it was icy and dangerous on the roads, Mum used to go to
deserted car parks, whizzing around doing handbrake turns and
even donuts. Which various elderly
passengers apparently found very exciting. My life has
been so much better with this constant infusion of positive
energy. She was made of the right stuff.
Throughout her life, Mum was always very active; she sprinted for Scottish Universities, she had trials for Wales at hockey and following in the footsteps of her grandfather, a founder of Bull Bay Golf Club, she was very useful on a golf course. In later years she was also Surrey’s oldest shepherdess. She was very good at it, too.
But in all of her activities and daily life, there was this sense of fun. But above all, love and kindness. And that’s Mum’s special gift to Mike and I.
We never had to think about it because it was always there, throughout our lives. And her injection of vitality and urgency, to live life to the full, to make the most of this amazing gift of life. Her favourite lesson to me, that I always hold dear, she got from one of the French philosophers, who said “Life is like sand falling between your fingers, you must hold on” “Attendez” (I guess he said it in French). That’s what she always used to say; “Attendez!”
I think life hasn’t always been easy for Mum, but the lessons she taught me and the love she unfailingly bestowed on Mike and I have been such a gift. I’m so proud of her.
Anyone who spoke with Mum recently will know that she very quickly came to terms with her fate, she was ready and prepared to ‘get to the party’ as she put it. While our world has just become a little duller and less jolly, but perhaps more on time, the hidden party around us will now be in full swing with her arrival. My own heartbreak is tempered by the thought that whilst Mum used to be with me only sometimes, now she’s with me all the time.
We will always love her and will always be so grateful to have had her as our Mother.
David Eaton explained that it had been Hedley's dearest wish to
be present to play this
but he had just tested positive for COVID. He might well be looking in.
Nothing daunted we were and are nevertheless
able to see and hear Hedley playing, thanks to technology.
Michael, David and
I have been delighted with the letters and cards with their
attention to the lovely, intelligent and generous aspects of
Alison's life, but this is not a life history. More a
peep into what she was up to that made so many of us amazed
and delighted by her presence, her warmth and her friendships.
The Alison we all knew and loved arrived in Leatherhead in 1968. My wife Marilyn was the first person to knock on the door and they hit it off immediately. Marilyn had become the editor of The Rock, the Roman Catholic Parish Magazine and Alison helped with the editorial and printing of it.
Very soon Alison became an enthusiastic member of the Cross Keys, a four-sided social club of United Reformed, Methodists, Anglicans and Catholics. Her active life kept her fit by cycling everywhere in the area.
However in her
early days as a mother, her life was blighted by epileptic
fits. These caused considerable trouble for quite a while and
prevented her from having a licence to drive cars. By
better medical care over the next few years, her fits were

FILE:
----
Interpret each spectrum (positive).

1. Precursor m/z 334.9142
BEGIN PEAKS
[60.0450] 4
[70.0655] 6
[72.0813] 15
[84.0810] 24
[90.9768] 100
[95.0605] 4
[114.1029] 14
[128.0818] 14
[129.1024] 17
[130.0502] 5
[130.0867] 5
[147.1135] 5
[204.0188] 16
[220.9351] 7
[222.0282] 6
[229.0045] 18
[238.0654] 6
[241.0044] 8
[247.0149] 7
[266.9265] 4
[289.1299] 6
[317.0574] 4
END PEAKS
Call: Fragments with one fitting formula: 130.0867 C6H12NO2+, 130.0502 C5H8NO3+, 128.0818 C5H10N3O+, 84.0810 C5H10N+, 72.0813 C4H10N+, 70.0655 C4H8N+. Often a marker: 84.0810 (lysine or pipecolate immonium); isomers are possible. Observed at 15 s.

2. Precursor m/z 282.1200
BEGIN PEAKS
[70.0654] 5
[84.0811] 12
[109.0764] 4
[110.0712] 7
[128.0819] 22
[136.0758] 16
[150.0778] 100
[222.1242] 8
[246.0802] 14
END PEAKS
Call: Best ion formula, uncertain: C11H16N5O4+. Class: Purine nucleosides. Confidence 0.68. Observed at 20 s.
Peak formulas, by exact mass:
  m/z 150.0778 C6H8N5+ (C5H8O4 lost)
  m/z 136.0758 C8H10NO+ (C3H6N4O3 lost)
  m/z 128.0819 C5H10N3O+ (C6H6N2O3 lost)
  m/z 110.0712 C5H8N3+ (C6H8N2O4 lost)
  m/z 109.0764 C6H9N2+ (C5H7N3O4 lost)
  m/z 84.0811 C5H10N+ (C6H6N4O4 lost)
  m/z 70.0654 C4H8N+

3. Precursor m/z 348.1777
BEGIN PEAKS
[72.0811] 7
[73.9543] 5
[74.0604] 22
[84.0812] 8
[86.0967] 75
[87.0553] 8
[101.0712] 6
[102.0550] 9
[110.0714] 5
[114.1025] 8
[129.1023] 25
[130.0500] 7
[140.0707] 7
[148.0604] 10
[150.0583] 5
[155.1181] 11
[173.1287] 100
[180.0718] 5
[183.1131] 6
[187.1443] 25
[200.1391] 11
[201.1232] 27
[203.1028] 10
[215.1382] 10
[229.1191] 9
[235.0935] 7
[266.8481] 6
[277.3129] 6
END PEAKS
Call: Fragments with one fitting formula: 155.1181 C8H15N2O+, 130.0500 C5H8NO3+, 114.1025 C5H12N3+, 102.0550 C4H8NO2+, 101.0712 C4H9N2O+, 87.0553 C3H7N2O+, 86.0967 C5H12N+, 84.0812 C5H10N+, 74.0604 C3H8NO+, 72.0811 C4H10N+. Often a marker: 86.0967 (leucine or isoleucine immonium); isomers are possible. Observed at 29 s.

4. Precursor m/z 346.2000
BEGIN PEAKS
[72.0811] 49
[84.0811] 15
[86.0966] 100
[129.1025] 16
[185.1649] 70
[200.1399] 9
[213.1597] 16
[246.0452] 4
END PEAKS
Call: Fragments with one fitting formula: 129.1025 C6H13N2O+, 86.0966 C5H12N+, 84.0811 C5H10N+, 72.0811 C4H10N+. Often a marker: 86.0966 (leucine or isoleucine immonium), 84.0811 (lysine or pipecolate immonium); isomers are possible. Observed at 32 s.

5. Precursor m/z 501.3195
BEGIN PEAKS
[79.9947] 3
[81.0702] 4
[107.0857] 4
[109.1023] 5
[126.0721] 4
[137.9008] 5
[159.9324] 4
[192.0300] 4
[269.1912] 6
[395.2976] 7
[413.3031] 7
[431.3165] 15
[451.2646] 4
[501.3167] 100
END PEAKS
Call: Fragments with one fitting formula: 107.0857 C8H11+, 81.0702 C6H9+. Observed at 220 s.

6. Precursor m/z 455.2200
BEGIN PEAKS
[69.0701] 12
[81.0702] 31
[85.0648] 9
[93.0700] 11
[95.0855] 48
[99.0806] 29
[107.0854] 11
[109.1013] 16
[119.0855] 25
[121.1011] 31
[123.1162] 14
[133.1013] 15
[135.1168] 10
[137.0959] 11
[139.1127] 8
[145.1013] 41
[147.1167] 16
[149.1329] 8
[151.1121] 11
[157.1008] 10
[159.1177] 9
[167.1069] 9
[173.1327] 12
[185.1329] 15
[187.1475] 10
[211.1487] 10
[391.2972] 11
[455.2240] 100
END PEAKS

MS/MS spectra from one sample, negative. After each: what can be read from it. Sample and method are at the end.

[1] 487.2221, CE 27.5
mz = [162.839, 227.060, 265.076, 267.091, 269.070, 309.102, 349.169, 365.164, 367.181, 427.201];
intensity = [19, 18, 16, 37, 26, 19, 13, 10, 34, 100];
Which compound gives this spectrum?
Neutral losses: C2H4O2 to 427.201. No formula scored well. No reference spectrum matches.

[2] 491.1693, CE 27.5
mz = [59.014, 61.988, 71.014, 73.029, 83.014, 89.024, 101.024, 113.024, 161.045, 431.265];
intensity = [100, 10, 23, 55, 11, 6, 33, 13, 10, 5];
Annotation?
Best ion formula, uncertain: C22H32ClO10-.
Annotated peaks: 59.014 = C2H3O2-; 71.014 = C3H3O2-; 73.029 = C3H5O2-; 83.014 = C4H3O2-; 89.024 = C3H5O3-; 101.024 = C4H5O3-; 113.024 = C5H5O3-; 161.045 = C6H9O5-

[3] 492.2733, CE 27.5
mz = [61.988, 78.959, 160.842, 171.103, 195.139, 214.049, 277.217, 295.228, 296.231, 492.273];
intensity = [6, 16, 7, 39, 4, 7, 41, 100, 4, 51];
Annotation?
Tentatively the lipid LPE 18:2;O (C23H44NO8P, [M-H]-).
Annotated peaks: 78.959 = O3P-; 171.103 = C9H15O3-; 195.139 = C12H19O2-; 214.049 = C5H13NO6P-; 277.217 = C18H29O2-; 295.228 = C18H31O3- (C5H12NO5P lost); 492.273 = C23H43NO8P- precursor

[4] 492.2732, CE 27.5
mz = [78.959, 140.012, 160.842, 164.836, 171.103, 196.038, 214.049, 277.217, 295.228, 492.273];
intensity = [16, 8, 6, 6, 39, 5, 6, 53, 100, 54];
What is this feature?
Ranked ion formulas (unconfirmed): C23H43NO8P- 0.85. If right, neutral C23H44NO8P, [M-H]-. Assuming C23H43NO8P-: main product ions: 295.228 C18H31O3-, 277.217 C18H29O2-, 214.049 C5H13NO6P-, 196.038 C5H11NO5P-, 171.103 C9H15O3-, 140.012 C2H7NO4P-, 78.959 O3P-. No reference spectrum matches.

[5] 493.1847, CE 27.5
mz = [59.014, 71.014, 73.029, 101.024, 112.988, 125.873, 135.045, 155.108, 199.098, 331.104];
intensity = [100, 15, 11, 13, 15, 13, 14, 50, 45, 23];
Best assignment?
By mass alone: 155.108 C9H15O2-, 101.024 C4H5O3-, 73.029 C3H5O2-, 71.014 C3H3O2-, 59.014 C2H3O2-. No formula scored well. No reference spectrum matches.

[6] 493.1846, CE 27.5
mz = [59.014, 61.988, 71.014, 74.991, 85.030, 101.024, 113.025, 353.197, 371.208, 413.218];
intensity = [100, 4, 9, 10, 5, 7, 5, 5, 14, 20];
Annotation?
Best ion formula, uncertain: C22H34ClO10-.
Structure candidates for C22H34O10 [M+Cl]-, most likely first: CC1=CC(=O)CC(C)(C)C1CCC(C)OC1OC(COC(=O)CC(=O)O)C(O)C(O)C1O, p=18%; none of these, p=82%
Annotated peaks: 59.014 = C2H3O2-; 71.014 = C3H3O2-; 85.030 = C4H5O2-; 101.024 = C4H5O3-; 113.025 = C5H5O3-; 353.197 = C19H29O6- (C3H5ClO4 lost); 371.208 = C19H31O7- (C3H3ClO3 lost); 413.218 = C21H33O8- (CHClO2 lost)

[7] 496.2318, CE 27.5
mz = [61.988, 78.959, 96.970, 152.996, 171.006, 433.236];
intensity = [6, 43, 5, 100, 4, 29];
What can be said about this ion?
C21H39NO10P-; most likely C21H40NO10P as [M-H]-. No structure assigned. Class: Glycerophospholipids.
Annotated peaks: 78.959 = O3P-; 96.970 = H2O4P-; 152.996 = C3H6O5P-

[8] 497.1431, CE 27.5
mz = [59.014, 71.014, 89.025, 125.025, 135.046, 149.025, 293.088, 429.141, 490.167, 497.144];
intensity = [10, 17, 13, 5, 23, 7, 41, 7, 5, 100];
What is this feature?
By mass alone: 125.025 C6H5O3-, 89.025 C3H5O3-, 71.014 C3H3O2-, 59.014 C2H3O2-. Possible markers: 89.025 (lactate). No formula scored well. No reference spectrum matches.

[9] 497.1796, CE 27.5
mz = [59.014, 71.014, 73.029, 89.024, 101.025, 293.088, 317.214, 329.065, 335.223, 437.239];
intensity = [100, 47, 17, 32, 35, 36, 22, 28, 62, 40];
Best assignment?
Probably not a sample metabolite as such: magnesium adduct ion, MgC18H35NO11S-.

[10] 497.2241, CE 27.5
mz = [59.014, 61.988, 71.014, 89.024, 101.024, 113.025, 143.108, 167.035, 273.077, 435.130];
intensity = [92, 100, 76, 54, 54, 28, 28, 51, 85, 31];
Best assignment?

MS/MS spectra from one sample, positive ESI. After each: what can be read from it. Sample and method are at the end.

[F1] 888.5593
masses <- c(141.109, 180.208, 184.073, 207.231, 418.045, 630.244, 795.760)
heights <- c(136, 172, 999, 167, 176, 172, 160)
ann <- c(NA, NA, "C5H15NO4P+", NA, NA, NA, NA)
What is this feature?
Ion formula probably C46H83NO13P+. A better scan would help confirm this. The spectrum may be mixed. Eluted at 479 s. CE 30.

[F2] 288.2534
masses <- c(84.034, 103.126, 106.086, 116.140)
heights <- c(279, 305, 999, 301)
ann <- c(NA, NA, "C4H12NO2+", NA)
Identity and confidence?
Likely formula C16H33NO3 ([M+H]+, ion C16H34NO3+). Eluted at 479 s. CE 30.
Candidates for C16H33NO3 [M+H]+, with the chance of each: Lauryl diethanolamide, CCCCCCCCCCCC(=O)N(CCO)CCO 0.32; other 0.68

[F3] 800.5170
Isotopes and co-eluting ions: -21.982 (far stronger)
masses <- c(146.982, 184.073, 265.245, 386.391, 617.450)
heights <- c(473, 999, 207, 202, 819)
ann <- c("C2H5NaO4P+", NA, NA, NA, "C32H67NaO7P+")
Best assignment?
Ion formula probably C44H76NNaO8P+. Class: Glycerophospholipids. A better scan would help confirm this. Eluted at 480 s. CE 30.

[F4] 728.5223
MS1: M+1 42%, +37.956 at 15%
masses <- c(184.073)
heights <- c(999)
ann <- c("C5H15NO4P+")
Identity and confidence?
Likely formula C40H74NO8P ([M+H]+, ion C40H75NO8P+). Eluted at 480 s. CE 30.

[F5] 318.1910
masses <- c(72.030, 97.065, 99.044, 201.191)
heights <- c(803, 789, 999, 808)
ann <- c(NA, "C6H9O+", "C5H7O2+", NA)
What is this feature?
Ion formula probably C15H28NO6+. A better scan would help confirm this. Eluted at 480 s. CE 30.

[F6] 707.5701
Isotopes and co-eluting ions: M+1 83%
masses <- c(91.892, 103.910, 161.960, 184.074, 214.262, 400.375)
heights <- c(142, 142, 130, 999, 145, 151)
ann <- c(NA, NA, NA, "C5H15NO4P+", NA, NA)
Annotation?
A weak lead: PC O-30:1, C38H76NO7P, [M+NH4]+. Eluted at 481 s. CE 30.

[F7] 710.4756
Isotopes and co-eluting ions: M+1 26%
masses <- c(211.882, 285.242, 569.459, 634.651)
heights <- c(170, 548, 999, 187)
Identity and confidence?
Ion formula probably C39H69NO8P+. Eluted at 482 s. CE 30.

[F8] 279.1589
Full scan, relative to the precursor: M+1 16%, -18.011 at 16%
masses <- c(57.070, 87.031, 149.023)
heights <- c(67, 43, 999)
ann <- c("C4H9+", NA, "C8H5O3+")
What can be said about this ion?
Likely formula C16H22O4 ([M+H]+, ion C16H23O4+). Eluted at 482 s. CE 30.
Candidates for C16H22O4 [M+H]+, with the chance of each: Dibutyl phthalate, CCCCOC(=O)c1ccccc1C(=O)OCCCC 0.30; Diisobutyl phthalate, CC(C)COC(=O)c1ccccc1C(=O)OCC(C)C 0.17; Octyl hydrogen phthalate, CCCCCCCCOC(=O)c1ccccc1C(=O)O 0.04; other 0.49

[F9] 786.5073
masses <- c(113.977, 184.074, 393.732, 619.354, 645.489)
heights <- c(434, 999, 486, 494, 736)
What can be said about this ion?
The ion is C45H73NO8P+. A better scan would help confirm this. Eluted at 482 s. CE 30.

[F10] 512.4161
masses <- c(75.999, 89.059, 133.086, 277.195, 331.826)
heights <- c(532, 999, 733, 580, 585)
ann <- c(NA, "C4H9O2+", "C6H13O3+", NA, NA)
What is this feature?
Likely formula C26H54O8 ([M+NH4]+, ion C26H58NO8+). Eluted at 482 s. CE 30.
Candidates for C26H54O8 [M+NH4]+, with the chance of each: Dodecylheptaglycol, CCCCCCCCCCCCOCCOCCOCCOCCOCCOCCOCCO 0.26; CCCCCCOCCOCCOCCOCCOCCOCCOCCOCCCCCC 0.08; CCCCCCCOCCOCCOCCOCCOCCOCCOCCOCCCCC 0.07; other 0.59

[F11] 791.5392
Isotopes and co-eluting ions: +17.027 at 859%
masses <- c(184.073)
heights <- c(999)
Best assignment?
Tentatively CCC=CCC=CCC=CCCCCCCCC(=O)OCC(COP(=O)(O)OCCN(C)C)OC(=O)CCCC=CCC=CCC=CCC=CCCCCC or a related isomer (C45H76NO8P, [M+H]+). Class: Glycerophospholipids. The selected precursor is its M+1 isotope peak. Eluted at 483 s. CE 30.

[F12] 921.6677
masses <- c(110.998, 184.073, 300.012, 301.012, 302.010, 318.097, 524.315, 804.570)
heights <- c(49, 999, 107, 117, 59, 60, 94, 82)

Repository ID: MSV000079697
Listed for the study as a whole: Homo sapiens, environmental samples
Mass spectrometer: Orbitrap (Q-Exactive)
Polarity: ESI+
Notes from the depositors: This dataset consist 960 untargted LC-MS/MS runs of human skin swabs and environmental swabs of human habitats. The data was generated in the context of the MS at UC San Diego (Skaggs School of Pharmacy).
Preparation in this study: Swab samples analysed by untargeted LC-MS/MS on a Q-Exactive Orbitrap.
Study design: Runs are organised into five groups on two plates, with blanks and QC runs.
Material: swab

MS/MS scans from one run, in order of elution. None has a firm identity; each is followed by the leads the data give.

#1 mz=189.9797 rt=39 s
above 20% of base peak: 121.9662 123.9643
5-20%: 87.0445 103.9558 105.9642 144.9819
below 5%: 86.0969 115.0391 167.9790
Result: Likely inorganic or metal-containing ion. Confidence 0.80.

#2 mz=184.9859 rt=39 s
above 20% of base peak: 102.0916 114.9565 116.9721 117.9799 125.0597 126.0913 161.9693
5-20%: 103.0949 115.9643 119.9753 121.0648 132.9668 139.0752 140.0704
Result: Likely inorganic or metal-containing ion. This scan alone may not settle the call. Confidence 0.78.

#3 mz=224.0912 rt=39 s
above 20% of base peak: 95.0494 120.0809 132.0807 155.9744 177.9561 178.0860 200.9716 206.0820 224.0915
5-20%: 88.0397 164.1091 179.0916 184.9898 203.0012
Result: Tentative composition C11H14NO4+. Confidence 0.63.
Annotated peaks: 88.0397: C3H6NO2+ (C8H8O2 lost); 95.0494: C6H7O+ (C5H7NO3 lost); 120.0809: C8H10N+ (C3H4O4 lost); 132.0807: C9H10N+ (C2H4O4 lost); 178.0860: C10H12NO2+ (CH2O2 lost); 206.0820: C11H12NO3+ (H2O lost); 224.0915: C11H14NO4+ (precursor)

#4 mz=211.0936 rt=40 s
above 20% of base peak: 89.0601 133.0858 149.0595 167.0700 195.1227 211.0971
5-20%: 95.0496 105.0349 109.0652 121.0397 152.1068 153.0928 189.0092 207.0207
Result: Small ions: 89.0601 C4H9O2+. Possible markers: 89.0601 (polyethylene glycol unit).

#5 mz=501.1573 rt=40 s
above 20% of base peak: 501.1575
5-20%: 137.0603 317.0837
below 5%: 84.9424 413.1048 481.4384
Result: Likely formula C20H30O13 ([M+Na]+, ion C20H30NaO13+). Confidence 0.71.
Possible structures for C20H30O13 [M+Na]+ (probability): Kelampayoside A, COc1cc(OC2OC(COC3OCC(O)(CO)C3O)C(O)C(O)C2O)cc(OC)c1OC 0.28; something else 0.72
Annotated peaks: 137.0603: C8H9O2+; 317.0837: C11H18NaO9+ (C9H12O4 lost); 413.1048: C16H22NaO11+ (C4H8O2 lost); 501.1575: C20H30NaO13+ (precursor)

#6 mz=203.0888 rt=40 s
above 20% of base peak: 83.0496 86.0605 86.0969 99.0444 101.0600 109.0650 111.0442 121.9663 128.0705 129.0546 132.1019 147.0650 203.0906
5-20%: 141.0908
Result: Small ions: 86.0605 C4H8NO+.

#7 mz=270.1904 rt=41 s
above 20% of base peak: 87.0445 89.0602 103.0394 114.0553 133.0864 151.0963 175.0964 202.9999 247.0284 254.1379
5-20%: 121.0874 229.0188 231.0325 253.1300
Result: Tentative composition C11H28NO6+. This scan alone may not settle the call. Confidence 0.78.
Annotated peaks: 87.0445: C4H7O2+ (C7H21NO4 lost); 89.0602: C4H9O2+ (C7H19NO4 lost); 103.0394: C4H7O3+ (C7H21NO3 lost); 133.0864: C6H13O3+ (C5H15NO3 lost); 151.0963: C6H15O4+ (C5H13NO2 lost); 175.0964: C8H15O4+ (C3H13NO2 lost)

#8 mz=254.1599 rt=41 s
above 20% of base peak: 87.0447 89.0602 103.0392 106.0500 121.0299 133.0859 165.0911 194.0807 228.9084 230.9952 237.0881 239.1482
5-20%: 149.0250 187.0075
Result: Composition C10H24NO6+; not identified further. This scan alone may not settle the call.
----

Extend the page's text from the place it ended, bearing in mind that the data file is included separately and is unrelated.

gradually mastered by two sympathetic specialists at Epsom and
changes in the law. From there on, her driving life was
transformed and played a big part in many new activities.
As soon as she was free to drive, she said “I must do this the proper way” and she went to the Institute of Advanced Motorists in Guildford for proper tuition. This was perfect for her. No sooner had she passed their Advisor Test than she was invited to train as an Instructor in Guildford and was constantly on hand for many years.
Two years ago she was offered the Vice Presidency but that would have denied her the chance to help others as a trainer, so she didn’t accept it.
For many years she ran a camping van in which her mother enjoyed trips. She also ran a Daihatsu Terrier - very useful for later assisting Amanda [with the sheep].
Purchasing a minibus was an important step towards helping others. Many trips were to take British Legion members out for enjoyable trips. She was still subject to epileptic fits but she recruited drivers and assisted drivers to be trained and let them take groups. One such was for the transport for other guests to go to the wedding of my son and daughter-in-law in Waterloo in Belgium - they are here today with their children.
loaned it to groups of trainees for the priesthood to visit
the battlefields of Northern France and Belgium and never
charged to make a profit.
luncheon trips for those in the area to go to pubs and other
places in Surrey and Sussex and from her early days in Bookham
she assisted groups of former servicemen in the British
Legion. Years later she took over the Poppy Day collections in
Bookham and Fetcham.
Her skill with motoring made her a natural to help with the Leatherhead & Fetcham Voluntary Car Service of lifts to each of our local hospitals. She negotiated with the company holding the parking fee collection franchise. She did many trips for those in need and spent much time allocating lifts for others on a rota of four.
These are just some of her public life aspects. A big one was on the horizon, Hackney.
In the mid 1980s,
our then Vicar, the Rev Sandy Morris, received a letter from
the Rev Gualter de Mello explaining
the needs of Hackney and asking for his help with the poor and
the immigrants in that Borough which Gualter was working on at
Prideaux House. Friends of Alison, including Shuja